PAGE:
IRAQ Battles flare up in cities
U.S. helicopters attacked militants hiding in a cemetery.
BAGHDAD, Iraq (AP) -- Coalition troops battled militiamen loyal to Shiite cleric Muqtada al-Sadr in several Iraqi cities today, the second day of fighting that has shattered truces to end a widespread rebellion two months ago.
Some of the worst clashes occurred in the Baghdad neighborhood of Sadr City, where the Health Ministry said 19 people were killed and 111 wounded during fighting Thursday and early today between U.S. troops and al-Sadr militants. Al-Sadr's followers were blamed for separate attacks that wounded 15 American soldiers in Baghdad.
The fighting began Thursday in the holy city of Najaf and has since spread to other areas across the country, and dozens have been reported killed and wounded. Also today, members of al-Sadr's Mahdi Army militia seized four police stations in Amarah, 180 miles southeast of Baghdad, witnesses said.
Helicopter gunships pounded militant positions in fierce fighting in Najaf, while Italian soldiers exchanged gunfire with militants who attacked their positions and a police station in the southern city of Nasiriyah, an Italian military spokesman said. Clashes were also reported today between U.S. troops and insurgents north of the capital in Samarra.
In April, the Mahdi Army militia launched sustained attacks on U.S. and coalition troops in several cities, the first major Shiite violence against the Americans. The confrontation dragged on for two months until Iraqi politicians and religious leaders worked out a series of truces.
Each side blamed the other for breaking the ceasefire. The U.S. military accused the militants of repeatedly attacking police in Najaf, and al-Sadr loyalists accused U.S. forces of surrounding the cleric's house Monday.
"We hold the American troops and the governor of Najaf totally accountable for the state the crisis has reached to now," Mahmoud al-Sudani, a spokesman of al-Sadr in Baghdad, told reporters. He called on the United Nations and Iraq's interim government to stop the violence.
"From our side we did not want to escalate the situation, because the situation in Najaf affects that of other Shiite areas," he said. "But the actions of the American troops have enraged the sons of these cities."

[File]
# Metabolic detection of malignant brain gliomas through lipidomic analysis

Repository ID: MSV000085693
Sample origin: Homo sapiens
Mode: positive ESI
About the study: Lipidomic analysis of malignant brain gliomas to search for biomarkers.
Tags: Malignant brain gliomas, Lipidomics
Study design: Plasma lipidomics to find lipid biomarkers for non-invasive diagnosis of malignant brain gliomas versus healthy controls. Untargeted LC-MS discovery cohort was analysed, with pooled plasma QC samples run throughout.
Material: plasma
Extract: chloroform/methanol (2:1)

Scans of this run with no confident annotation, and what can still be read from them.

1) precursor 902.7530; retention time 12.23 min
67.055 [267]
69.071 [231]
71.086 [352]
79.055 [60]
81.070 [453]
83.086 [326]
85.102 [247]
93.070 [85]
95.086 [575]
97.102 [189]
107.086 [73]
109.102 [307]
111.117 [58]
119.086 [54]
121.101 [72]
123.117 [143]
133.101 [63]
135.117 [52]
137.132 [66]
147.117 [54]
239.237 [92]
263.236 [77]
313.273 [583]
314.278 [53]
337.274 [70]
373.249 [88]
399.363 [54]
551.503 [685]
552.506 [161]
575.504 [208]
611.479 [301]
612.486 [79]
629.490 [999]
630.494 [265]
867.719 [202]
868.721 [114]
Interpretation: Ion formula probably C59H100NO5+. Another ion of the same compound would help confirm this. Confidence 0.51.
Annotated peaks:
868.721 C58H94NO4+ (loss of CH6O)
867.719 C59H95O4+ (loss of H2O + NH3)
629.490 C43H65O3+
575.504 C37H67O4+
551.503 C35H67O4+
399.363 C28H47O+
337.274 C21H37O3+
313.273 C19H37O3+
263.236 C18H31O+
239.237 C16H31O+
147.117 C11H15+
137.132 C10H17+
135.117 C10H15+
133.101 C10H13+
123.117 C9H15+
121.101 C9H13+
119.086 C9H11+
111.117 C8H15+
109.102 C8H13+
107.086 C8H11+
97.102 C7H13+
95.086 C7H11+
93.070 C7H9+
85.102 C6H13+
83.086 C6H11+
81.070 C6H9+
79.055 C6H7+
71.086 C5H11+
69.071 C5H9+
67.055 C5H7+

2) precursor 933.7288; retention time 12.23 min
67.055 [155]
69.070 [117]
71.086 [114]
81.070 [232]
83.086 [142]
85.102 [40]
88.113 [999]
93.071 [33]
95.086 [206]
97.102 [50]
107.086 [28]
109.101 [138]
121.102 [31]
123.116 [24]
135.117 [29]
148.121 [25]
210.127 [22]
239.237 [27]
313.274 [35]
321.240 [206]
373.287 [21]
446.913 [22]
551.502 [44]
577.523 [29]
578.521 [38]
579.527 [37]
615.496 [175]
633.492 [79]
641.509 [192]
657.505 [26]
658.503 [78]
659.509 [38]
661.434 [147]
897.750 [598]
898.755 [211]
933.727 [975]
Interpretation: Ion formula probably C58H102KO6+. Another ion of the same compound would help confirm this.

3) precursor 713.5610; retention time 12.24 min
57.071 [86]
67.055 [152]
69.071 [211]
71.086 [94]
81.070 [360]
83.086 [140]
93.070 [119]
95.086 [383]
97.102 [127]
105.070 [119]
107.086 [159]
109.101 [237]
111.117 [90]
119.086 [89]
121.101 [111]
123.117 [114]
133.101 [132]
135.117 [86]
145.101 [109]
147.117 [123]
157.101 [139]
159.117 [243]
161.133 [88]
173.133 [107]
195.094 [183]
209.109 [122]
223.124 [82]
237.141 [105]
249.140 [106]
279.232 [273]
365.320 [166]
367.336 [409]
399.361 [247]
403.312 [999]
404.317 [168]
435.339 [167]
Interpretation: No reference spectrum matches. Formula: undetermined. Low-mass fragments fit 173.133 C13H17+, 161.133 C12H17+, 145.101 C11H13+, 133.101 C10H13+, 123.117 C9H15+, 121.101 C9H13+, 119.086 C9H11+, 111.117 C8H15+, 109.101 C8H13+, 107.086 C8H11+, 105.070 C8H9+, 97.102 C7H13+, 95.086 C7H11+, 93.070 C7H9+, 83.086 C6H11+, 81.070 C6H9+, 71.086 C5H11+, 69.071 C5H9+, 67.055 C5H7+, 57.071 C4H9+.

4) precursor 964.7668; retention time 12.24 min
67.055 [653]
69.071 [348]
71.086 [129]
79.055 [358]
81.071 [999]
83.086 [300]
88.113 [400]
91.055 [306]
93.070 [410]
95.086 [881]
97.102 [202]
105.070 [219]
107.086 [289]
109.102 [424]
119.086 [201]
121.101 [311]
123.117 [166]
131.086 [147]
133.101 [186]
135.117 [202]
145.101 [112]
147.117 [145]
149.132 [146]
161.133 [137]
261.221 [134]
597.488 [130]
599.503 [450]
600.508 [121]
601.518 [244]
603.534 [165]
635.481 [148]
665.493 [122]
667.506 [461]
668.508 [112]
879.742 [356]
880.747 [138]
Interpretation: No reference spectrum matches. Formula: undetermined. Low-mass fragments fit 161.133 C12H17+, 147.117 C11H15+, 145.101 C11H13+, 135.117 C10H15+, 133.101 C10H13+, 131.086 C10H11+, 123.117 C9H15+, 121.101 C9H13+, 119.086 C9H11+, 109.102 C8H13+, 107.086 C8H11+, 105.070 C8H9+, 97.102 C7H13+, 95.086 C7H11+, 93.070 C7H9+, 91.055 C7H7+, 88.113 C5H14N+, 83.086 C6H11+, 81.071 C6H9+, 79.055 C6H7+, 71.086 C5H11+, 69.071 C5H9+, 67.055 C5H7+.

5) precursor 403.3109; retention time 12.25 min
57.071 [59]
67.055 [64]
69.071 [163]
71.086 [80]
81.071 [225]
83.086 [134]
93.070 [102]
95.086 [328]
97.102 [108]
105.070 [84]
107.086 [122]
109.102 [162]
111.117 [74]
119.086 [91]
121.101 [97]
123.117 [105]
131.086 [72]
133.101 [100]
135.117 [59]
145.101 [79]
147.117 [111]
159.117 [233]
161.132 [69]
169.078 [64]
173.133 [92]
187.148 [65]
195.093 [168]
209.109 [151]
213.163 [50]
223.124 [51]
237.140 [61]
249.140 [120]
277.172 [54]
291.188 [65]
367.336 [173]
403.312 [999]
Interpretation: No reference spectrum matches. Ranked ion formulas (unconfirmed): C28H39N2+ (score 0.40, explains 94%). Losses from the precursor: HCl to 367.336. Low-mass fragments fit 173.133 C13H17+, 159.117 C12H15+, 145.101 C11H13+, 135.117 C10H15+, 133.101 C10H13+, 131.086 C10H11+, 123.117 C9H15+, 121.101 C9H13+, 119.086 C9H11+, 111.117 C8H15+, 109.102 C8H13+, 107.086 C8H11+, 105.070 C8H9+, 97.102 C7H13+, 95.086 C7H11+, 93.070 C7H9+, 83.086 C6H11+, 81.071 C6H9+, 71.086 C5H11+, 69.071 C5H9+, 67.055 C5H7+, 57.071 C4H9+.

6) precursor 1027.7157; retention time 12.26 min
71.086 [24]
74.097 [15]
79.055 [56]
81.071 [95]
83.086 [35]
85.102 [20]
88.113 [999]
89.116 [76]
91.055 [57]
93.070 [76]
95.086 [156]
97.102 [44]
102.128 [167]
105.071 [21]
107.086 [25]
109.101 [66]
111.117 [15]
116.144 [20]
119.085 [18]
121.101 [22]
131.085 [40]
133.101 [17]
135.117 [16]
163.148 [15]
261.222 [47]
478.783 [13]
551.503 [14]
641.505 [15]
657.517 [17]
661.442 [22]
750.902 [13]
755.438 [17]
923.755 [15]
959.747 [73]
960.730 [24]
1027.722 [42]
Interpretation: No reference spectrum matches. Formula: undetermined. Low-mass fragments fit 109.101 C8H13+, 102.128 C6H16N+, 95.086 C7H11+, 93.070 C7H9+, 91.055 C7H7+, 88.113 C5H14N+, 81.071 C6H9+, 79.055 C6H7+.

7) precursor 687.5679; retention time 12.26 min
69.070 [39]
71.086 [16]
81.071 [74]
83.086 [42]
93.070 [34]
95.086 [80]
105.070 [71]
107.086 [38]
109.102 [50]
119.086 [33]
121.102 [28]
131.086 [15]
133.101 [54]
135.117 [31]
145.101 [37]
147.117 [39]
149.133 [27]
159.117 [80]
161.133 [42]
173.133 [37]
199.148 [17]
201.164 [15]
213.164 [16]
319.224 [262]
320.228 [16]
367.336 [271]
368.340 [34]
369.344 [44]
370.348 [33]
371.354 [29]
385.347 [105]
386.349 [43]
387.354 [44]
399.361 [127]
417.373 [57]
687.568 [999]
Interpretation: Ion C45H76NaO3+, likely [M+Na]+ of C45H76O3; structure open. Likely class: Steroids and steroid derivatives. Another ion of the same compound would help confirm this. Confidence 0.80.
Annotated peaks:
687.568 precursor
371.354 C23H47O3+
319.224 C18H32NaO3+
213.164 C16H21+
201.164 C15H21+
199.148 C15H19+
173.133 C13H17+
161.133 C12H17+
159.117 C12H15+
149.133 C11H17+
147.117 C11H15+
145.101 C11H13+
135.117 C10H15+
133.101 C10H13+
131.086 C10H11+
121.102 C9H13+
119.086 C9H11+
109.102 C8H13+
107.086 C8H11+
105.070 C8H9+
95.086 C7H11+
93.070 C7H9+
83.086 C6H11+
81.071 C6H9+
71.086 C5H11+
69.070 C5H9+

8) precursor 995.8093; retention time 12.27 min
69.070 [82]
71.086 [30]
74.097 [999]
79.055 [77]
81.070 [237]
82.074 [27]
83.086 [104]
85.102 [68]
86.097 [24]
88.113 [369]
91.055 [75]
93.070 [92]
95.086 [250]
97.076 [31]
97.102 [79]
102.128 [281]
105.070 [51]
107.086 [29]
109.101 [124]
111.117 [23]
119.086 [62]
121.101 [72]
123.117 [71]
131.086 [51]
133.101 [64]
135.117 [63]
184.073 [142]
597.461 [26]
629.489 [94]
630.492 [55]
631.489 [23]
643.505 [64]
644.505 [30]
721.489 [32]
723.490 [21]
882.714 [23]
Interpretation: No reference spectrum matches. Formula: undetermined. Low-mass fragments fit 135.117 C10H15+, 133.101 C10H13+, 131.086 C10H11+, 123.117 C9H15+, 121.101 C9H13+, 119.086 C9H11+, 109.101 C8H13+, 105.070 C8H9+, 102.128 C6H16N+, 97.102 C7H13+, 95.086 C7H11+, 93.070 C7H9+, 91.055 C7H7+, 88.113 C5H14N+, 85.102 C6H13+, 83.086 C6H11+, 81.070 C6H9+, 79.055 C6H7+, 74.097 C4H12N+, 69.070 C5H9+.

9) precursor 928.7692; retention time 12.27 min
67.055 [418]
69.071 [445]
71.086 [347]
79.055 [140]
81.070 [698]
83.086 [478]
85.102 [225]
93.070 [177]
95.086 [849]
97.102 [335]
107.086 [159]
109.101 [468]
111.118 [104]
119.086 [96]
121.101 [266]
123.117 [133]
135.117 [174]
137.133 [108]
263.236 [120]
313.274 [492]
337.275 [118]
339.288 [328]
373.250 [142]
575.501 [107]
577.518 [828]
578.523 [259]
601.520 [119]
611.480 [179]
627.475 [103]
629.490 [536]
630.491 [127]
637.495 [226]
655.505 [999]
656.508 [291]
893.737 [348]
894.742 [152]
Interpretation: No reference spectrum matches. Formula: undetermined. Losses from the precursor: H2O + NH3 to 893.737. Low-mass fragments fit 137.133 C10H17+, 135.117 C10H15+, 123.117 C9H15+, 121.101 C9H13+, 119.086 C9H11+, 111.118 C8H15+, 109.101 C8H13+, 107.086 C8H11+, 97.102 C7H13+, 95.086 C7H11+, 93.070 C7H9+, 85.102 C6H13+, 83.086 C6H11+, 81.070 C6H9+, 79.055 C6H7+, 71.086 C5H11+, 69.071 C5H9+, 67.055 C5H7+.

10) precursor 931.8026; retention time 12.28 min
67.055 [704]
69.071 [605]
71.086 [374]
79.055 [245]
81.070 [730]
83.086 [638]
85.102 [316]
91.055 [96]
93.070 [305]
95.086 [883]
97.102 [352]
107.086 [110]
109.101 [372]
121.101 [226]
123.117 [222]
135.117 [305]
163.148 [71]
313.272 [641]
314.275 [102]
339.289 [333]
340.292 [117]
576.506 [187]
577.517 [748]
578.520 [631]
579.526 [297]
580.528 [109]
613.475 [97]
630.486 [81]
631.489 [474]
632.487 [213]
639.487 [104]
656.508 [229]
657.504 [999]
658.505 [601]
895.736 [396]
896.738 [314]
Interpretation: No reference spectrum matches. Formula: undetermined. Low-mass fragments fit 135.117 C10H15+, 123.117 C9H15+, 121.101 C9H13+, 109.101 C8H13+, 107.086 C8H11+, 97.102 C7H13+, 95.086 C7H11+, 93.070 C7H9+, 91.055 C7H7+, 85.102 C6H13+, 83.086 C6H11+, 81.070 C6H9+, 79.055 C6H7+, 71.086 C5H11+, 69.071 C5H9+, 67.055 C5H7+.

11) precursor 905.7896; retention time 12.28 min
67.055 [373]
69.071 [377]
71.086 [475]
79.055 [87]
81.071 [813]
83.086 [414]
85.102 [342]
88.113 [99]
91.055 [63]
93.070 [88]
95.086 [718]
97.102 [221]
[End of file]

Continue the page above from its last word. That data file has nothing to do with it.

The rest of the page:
In Najaf, 100 miles south of Baghdad, U.S. helicopters attacked militants today who were hiding in a cemetery near the Imam Ali Shrine in the old city at Najaf's center, where smoke could be seen rising.
Advanced toward area
Gunfire and explosions rang out as U.S. soldiers and Iraqi policemen advanced toward the area, witnesses said. The streets were otherwise deserted and shops were closed.
"The area near the [Imam Ali Shrine] is being subjected to a war," said Ahmed al-Shaibany, an official with al-Sadr's office in Najaf. "Najaf is being subjected to ... total destruction," he said.
"We call on the Islamic world and the civilized world to save the city."
The U.S. military has accused the militants of hiding in the shrine compound to avoid retaliation by U.S. forces. It had no comment on today's clashes.
Battles between the two sides in Najaf have killed at least 10 people and wounded 40 others, according to Hussein Hadi of Najaf General Hospital official. The U.S. military said Thursday it had lost one soldier in the battle, killed seven militants and detained dozens of people.
In Samarra, 60 miles north of the capital, guerrillas attacked a convoy of 10 U.S. Humvees at dawn, witnesses said. U.S. helicopters fired rockets at insurgent positions, and the U.S. convoy pulled out.
Ahmed Jadou'a, an official at Samarra Hospital, said at least two people were killed and 16 injured during the fighting. Two houses were also destroyed.
In the southern city of Nasiriyah, assailants attacked Italian troops with automatic weapons, an Italian military spokesman said on condition of anonymity. They also attacked a police station, prompting the local governor to call for Italian military assistance, he said. There were no coalition casualties, the spokesman said.